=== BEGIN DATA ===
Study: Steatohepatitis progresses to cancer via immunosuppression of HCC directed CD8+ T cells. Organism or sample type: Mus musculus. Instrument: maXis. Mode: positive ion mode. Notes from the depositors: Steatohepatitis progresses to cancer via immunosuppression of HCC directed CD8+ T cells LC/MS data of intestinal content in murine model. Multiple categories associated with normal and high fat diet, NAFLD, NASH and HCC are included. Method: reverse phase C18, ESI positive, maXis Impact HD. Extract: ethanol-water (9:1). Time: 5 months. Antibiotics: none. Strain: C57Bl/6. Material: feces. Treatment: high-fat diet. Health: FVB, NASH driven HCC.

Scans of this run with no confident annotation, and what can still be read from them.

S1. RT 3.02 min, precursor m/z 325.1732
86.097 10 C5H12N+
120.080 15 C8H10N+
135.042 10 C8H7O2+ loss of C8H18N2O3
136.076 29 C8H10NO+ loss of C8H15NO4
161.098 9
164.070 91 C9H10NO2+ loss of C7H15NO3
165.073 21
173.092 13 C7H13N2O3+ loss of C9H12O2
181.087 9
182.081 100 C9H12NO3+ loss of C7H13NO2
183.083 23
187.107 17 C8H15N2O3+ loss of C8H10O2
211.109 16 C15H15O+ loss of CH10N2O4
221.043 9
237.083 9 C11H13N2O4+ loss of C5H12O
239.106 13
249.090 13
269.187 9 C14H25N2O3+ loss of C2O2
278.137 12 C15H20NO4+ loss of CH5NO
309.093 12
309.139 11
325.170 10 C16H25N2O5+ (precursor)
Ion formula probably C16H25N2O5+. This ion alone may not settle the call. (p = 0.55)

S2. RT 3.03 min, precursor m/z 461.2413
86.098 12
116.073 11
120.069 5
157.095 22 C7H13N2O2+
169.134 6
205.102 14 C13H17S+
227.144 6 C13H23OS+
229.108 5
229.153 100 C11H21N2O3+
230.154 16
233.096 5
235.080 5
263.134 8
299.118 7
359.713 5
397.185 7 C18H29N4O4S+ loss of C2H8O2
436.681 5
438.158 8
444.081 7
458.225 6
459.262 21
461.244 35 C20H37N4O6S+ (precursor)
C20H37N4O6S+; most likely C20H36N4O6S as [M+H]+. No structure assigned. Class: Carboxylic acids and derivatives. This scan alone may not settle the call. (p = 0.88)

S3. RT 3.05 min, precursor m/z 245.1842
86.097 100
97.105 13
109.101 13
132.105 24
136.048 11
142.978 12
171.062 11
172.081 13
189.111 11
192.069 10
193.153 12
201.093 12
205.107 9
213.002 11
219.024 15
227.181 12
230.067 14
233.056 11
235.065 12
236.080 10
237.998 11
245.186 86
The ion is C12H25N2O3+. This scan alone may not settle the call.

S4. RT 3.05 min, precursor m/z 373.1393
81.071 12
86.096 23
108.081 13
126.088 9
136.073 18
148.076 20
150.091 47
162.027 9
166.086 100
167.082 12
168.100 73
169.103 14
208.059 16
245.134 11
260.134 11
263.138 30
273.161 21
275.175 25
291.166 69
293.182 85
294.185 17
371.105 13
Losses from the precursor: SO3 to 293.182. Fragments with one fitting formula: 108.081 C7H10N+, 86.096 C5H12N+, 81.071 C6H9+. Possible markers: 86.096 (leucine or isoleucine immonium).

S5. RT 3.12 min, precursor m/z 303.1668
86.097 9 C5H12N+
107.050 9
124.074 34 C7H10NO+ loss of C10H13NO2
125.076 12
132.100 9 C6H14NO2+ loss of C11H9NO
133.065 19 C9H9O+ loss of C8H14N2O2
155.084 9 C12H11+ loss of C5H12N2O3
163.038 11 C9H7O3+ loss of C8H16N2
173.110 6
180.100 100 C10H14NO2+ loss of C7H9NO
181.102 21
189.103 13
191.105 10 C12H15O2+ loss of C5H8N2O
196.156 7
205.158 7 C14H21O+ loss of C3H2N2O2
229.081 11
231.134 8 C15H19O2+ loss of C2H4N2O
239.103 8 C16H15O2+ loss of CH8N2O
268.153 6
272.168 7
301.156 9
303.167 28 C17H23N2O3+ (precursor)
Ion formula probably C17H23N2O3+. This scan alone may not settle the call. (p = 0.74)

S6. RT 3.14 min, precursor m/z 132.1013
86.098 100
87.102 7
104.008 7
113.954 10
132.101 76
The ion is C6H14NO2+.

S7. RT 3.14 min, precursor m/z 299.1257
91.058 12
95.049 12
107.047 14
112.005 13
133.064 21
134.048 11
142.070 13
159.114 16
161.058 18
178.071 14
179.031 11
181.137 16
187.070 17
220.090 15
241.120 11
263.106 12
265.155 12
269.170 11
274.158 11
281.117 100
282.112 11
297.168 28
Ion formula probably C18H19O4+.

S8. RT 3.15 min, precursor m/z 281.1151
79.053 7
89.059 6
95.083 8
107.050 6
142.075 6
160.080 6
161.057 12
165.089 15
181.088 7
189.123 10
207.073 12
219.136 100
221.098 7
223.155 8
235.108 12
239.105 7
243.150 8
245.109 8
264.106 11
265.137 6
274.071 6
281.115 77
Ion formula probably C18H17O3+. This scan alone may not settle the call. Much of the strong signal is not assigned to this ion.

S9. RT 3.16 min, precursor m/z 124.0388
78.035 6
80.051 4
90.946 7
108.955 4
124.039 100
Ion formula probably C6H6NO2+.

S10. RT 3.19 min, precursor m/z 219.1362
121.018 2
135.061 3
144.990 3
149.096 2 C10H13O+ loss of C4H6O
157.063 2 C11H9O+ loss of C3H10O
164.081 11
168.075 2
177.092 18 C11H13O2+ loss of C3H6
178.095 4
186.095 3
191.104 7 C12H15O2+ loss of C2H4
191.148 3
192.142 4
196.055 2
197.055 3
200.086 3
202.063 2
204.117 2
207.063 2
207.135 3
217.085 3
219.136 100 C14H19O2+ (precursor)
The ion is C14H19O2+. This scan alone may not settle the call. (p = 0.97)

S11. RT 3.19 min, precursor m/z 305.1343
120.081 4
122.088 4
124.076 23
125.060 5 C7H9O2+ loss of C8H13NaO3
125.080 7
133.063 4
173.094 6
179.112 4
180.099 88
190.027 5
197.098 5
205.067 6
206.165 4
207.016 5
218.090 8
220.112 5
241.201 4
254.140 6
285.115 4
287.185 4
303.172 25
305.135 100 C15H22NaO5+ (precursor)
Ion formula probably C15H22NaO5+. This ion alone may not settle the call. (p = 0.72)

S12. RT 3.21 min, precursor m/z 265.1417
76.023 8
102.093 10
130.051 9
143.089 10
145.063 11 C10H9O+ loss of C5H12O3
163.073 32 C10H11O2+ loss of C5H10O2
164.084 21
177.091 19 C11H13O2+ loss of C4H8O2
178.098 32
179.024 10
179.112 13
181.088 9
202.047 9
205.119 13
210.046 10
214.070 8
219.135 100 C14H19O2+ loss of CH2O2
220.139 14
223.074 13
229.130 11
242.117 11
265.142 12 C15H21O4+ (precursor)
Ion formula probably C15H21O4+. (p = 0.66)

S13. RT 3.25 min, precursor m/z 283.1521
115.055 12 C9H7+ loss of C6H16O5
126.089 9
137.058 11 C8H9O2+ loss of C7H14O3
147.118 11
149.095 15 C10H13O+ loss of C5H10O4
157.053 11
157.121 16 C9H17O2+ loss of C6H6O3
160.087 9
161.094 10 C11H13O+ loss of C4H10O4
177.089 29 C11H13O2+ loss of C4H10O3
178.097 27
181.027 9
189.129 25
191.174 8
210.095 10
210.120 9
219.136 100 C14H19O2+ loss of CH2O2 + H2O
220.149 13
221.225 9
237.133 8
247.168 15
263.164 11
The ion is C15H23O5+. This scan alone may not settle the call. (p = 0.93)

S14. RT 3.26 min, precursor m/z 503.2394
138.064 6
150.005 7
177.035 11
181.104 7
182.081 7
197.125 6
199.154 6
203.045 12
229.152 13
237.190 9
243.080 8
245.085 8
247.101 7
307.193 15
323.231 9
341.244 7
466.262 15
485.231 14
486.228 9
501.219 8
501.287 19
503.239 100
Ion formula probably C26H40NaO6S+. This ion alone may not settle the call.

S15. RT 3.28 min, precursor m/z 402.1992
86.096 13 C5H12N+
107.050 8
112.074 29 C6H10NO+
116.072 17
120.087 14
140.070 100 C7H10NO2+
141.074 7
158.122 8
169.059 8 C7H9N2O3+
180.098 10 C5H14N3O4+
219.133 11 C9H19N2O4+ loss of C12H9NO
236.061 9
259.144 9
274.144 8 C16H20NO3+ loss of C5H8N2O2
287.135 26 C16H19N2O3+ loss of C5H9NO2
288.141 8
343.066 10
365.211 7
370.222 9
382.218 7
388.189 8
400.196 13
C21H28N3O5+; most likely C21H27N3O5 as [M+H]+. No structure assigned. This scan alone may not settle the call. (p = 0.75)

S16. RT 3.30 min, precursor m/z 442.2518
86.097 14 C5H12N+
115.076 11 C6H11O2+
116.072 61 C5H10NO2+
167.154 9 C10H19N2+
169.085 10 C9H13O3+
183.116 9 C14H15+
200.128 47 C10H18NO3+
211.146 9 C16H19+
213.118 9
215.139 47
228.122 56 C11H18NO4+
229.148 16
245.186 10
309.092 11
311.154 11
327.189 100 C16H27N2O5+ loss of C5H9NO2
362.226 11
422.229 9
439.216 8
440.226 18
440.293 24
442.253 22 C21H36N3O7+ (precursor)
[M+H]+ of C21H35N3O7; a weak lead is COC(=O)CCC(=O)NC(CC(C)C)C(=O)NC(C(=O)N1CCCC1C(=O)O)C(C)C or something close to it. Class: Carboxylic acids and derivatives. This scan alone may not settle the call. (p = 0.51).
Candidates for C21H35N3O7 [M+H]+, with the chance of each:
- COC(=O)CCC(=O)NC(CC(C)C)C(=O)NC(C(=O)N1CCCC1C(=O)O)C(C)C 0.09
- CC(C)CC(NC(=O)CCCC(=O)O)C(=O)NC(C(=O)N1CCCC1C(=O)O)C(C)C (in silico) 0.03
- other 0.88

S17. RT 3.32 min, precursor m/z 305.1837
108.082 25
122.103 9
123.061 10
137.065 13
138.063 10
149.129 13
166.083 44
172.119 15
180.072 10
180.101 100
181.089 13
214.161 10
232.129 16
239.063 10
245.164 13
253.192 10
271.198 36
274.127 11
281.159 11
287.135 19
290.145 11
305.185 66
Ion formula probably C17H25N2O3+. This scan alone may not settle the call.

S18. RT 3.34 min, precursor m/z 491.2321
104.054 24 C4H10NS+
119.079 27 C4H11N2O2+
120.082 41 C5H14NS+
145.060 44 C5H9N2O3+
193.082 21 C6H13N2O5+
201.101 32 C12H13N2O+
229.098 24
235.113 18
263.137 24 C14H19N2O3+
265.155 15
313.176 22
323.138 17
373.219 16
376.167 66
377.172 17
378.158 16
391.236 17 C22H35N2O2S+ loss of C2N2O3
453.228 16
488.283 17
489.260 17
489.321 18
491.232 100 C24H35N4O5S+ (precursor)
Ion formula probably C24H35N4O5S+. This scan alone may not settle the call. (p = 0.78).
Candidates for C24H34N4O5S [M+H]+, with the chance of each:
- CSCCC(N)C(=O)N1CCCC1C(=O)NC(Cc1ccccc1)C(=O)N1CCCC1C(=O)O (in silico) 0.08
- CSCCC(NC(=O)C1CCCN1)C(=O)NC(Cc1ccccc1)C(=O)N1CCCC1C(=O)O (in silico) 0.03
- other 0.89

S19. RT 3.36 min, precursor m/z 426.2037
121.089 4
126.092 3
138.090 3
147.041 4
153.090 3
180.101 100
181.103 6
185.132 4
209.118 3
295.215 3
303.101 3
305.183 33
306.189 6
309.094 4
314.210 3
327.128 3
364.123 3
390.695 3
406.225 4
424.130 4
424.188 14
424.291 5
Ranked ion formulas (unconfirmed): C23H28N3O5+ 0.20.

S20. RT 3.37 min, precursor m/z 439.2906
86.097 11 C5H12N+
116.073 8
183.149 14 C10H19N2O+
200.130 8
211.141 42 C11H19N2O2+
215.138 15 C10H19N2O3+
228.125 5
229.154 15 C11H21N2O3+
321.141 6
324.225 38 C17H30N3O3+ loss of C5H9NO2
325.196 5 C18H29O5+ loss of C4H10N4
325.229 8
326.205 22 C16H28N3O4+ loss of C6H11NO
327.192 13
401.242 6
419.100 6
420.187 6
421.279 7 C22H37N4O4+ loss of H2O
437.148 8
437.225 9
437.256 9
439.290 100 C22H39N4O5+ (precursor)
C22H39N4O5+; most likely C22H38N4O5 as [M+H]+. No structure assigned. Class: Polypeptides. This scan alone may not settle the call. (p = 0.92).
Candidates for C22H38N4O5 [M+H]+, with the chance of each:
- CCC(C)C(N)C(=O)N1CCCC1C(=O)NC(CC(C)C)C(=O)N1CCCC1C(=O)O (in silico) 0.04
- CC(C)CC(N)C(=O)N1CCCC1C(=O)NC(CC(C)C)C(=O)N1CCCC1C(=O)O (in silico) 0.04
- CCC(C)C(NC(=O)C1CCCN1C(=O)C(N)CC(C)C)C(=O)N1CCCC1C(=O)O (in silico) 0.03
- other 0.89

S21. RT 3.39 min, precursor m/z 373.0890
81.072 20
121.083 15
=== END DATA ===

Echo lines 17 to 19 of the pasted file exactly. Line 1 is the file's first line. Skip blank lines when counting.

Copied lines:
221.043 9
237.083 9 C11H13N2O4+ loss of C5H12O
239.106 13